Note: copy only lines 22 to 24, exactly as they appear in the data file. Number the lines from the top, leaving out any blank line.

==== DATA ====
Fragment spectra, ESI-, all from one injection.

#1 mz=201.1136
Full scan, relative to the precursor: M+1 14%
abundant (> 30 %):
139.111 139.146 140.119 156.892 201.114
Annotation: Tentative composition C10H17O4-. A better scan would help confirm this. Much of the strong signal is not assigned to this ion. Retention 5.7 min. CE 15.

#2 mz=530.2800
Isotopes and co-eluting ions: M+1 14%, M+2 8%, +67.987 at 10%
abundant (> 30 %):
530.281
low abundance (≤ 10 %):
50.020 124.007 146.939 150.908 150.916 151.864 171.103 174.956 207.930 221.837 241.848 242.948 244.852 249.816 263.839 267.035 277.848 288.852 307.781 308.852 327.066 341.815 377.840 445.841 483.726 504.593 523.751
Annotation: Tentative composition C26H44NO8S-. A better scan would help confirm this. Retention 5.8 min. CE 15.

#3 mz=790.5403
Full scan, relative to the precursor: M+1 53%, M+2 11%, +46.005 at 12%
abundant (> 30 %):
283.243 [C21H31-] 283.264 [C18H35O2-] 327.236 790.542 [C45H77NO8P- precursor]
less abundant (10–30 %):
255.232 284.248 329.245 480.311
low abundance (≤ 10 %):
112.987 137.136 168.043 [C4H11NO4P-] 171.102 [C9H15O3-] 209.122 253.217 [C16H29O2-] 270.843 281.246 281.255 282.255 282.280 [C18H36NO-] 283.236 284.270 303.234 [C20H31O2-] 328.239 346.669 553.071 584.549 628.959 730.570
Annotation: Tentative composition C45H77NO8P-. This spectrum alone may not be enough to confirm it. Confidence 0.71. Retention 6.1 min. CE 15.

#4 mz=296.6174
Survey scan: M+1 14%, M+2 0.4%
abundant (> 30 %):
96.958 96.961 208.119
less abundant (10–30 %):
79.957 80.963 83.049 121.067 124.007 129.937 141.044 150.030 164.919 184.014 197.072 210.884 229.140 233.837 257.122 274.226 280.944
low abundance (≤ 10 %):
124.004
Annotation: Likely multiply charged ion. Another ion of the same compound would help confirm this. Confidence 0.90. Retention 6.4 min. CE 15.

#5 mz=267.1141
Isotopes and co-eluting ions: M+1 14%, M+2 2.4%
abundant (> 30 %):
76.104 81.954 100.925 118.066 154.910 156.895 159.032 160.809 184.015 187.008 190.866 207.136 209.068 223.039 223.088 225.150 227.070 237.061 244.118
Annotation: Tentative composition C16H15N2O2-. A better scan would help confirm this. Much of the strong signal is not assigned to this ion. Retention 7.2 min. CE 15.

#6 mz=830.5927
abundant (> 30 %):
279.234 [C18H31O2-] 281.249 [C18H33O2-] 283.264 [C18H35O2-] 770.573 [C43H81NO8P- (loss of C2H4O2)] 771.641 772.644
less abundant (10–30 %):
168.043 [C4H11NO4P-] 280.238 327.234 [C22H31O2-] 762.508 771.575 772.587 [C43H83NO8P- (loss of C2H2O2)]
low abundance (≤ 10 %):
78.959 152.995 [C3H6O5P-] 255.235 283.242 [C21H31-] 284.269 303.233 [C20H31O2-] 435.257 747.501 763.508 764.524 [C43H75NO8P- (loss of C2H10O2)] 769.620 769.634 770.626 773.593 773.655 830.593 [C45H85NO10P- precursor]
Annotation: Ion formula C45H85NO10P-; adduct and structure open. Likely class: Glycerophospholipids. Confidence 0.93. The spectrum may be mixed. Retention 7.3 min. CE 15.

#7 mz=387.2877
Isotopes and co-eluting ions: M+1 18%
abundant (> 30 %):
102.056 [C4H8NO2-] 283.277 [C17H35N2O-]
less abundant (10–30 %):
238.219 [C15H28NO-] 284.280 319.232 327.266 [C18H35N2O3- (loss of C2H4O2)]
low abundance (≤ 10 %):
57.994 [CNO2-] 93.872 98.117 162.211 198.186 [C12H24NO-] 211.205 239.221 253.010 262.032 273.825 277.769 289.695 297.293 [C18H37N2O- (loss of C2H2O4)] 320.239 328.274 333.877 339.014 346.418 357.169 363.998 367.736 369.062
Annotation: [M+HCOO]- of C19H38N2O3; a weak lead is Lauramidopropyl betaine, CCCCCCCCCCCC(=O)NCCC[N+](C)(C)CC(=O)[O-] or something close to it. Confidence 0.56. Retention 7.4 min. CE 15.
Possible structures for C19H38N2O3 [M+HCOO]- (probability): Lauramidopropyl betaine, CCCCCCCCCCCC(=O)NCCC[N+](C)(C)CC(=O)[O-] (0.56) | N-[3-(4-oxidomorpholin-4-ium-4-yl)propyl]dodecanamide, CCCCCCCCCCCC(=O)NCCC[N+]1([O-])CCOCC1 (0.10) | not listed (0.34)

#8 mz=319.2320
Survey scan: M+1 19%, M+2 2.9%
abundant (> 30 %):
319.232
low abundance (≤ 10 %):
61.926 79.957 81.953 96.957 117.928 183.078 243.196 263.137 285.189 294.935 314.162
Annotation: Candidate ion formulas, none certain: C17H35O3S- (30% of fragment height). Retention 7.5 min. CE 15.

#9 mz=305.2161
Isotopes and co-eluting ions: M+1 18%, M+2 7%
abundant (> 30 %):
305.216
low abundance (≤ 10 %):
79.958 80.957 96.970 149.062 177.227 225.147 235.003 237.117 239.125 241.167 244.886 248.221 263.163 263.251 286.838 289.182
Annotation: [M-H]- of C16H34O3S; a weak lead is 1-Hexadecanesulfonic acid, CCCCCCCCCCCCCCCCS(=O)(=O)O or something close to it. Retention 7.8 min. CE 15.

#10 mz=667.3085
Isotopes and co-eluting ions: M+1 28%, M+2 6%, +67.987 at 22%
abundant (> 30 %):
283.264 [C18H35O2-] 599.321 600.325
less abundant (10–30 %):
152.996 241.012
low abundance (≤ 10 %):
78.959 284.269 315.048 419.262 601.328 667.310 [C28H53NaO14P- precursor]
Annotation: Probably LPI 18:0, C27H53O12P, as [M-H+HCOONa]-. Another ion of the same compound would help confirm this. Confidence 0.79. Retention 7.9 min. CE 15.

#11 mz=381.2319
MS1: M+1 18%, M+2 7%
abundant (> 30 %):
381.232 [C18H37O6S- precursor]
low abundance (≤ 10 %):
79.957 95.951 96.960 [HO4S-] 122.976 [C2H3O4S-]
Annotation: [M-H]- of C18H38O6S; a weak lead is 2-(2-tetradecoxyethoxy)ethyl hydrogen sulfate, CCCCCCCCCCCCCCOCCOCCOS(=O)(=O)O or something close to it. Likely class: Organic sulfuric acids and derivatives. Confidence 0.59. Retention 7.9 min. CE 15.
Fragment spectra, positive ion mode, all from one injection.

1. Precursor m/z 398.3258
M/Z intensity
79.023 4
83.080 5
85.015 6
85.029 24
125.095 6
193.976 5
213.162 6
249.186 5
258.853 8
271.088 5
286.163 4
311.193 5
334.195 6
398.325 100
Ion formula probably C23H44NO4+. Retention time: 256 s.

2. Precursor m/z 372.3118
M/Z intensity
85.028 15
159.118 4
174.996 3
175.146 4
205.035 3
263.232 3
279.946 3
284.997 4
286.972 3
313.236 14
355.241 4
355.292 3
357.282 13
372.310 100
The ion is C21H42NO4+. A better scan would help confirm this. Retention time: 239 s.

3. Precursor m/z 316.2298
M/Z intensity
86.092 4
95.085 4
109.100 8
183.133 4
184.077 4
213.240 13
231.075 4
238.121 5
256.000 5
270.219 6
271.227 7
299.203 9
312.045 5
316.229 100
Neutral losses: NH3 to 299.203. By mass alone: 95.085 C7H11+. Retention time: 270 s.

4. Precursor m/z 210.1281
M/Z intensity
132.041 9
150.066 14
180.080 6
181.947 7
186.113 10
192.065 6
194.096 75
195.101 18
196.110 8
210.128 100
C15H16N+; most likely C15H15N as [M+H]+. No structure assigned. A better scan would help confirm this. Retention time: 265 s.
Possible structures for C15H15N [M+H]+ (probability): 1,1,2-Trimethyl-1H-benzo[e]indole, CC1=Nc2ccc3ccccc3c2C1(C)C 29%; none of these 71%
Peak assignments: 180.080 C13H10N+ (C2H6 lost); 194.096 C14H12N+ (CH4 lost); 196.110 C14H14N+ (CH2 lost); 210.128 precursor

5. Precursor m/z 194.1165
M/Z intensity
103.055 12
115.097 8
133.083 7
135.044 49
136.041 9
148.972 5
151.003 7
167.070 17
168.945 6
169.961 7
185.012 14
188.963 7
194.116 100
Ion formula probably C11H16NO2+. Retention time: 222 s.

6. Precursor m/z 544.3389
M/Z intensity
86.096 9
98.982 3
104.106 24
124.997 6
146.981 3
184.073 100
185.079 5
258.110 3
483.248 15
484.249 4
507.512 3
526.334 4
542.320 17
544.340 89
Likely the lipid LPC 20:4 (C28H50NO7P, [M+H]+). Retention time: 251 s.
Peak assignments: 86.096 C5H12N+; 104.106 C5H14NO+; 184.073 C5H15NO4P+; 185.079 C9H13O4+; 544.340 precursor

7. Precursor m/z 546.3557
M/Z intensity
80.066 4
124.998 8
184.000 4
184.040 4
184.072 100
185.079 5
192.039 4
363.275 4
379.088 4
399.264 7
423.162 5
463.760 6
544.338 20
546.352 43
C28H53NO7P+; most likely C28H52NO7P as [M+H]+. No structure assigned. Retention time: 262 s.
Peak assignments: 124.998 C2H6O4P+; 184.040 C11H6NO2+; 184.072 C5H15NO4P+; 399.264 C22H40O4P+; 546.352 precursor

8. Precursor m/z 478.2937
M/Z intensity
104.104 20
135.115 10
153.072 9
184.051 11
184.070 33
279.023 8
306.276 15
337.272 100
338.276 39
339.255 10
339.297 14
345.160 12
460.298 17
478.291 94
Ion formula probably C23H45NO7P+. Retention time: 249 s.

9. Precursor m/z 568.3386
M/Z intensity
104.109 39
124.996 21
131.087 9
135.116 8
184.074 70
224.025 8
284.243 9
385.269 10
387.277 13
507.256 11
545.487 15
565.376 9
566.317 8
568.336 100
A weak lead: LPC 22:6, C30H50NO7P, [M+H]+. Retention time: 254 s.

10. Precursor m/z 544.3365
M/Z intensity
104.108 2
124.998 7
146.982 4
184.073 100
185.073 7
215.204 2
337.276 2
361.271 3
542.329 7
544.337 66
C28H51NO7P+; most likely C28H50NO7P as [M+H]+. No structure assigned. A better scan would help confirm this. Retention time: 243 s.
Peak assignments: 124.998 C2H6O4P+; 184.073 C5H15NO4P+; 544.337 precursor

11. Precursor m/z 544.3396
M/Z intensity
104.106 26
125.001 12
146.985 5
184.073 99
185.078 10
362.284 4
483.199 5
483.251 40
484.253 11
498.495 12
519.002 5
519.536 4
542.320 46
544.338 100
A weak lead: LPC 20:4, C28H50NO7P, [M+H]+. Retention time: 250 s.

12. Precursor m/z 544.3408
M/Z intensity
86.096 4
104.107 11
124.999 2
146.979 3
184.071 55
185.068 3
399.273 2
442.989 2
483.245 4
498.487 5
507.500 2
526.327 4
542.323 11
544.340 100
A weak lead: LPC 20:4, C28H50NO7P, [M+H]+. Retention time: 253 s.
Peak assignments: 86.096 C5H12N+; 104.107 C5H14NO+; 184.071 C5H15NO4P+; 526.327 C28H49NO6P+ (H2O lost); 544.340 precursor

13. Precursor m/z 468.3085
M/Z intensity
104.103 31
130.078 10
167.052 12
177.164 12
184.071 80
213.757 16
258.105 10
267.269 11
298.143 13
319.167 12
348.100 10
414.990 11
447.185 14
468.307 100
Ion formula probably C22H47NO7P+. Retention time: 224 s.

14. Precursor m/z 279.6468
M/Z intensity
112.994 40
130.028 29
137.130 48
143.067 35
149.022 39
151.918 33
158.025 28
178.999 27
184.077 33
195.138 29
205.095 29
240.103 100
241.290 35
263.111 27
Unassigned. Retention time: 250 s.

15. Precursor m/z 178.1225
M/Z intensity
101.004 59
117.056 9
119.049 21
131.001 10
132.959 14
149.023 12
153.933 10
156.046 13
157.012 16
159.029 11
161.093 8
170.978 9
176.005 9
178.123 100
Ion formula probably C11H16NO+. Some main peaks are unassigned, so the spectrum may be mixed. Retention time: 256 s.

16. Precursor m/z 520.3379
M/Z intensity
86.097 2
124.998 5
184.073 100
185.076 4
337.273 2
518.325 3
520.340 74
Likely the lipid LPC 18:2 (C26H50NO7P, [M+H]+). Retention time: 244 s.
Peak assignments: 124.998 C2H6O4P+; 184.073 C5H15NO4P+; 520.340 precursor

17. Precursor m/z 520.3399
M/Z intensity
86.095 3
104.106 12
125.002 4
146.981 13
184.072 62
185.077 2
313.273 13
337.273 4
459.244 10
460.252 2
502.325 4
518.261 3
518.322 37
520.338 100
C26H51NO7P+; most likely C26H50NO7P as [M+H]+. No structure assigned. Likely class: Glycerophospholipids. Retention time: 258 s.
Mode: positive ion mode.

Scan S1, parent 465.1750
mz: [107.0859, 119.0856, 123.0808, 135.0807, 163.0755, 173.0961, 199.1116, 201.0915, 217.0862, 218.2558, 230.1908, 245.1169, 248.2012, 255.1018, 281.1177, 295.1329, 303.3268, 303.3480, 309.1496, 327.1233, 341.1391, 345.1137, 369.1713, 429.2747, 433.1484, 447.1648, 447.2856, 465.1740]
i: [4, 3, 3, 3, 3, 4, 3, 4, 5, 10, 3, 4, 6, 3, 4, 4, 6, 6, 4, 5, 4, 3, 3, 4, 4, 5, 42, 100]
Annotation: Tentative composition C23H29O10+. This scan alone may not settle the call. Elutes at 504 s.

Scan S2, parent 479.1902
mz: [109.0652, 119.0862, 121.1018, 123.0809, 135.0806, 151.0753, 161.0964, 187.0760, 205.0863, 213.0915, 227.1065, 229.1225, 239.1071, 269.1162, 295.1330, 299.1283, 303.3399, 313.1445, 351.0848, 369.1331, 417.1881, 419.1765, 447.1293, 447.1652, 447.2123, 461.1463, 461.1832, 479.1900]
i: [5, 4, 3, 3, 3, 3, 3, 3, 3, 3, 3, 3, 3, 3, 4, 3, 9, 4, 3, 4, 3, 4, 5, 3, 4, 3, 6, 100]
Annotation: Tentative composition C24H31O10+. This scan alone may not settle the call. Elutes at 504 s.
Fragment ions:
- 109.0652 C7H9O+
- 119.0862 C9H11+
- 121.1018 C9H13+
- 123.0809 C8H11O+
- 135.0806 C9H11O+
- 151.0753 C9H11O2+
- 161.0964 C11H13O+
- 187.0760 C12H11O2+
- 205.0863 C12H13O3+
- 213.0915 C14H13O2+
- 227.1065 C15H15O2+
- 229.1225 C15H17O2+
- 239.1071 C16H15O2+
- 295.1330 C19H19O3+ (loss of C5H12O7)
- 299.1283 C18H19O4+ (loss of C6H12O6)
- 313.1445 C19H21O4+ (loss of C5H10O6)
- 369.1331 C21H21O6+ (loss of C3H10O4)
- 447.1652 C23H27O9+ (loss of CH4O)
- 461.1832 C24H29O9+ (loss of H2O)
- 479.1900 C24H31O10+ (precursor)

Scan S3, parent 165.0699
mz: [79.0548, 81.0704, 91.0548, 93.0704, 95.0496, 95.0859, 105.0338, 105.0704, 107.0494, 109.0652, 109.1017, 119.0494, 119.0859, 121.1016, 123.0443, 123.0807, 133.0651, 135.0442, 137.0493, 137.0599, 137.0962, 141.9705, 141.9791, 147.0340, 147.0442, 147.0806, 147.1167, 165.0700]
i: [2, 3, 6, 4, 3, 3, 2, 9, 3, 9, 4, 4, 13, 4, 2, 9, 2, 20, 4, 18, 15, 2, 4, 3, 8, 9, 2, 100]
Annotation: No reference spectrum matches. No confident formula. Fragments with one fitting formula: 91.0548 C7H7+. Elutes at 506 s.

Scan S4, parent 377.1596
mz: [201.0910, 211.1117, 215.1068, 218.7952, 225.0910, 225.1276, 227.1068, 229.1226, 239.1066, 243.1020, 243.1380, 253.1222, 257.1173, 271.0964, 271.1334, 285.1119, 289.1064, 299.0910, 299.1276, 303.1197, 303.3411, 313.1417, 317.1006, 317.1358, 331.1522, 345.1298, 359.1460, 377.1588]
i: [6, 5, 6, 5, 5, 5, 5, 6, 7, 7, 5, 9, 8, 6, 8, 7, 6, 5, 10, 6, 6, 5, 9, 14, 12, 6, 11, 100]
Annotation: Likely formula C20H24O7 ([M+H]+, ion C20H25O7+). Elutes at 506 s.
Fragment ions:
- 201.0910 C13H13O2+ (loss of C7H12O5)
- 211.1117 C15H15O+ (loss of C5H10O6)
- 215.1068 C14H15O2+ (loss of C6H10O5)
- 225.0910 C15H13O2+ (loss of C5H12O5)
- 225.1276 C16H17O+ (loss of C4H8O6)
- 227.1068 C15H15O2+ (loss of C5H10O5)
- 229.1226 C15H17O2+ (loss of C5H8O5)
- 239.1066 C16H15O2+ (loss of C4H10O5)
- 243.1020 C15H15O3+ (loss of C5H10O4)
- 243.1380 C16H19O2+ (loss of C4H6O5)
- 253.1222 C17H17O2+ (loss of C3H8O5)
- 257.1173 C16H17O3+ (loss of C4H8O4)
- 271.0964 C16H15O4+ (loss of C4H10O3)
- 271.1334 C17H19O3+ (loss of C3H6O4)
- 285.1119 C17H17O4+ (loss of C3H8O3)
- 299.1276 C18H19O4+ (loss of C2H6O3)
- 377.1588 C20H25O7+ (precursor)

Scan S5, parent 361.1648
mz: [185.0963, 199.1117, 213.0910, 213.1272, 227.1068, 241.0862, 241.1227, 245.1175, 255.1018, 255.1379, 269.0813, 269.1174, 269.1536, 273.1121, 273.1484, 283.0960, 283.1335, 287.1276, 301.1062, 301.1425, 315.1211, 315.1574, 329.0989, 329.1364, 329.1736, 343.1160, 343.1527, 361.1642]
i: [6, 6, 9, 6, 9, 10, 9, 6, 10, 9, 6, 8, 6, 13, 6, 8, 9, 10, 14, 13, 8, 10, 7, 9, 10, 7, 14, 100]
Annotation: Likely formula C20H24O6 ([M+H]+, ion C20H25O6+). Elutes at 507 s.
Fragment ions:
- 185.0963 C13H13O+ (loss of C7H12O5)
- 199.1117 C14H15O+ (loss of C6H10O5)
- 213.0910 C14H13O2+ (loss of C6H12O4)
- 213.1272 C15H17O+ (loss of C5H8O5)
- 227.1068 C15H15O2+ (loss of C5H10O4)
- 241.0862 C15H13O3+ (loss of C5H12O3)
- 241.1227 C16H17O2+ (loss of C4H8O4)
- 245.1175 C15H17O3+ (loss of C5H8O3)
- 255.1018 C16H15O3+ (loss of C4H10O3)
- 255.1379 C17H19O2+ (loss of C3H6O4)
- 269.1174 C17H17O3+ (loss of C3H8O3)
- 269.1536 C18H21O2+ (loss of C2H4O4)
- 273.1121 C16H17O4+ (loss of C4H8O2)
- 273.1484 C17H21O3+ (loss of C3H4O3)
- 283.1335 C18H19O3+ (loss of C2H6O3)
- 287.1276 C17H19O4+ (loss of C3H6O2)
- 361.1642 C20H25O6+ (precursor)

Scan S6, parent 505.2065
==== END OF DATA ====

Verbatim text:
Annotation: Tentative composition C45H77NO8P-. This spectrum alone may not be enough to confirm it. Confidence 0.71. Retention 6.1 min. CE 15.

#4 mz=296.6174
Survey scan: M+1 14%, M+2 0.4%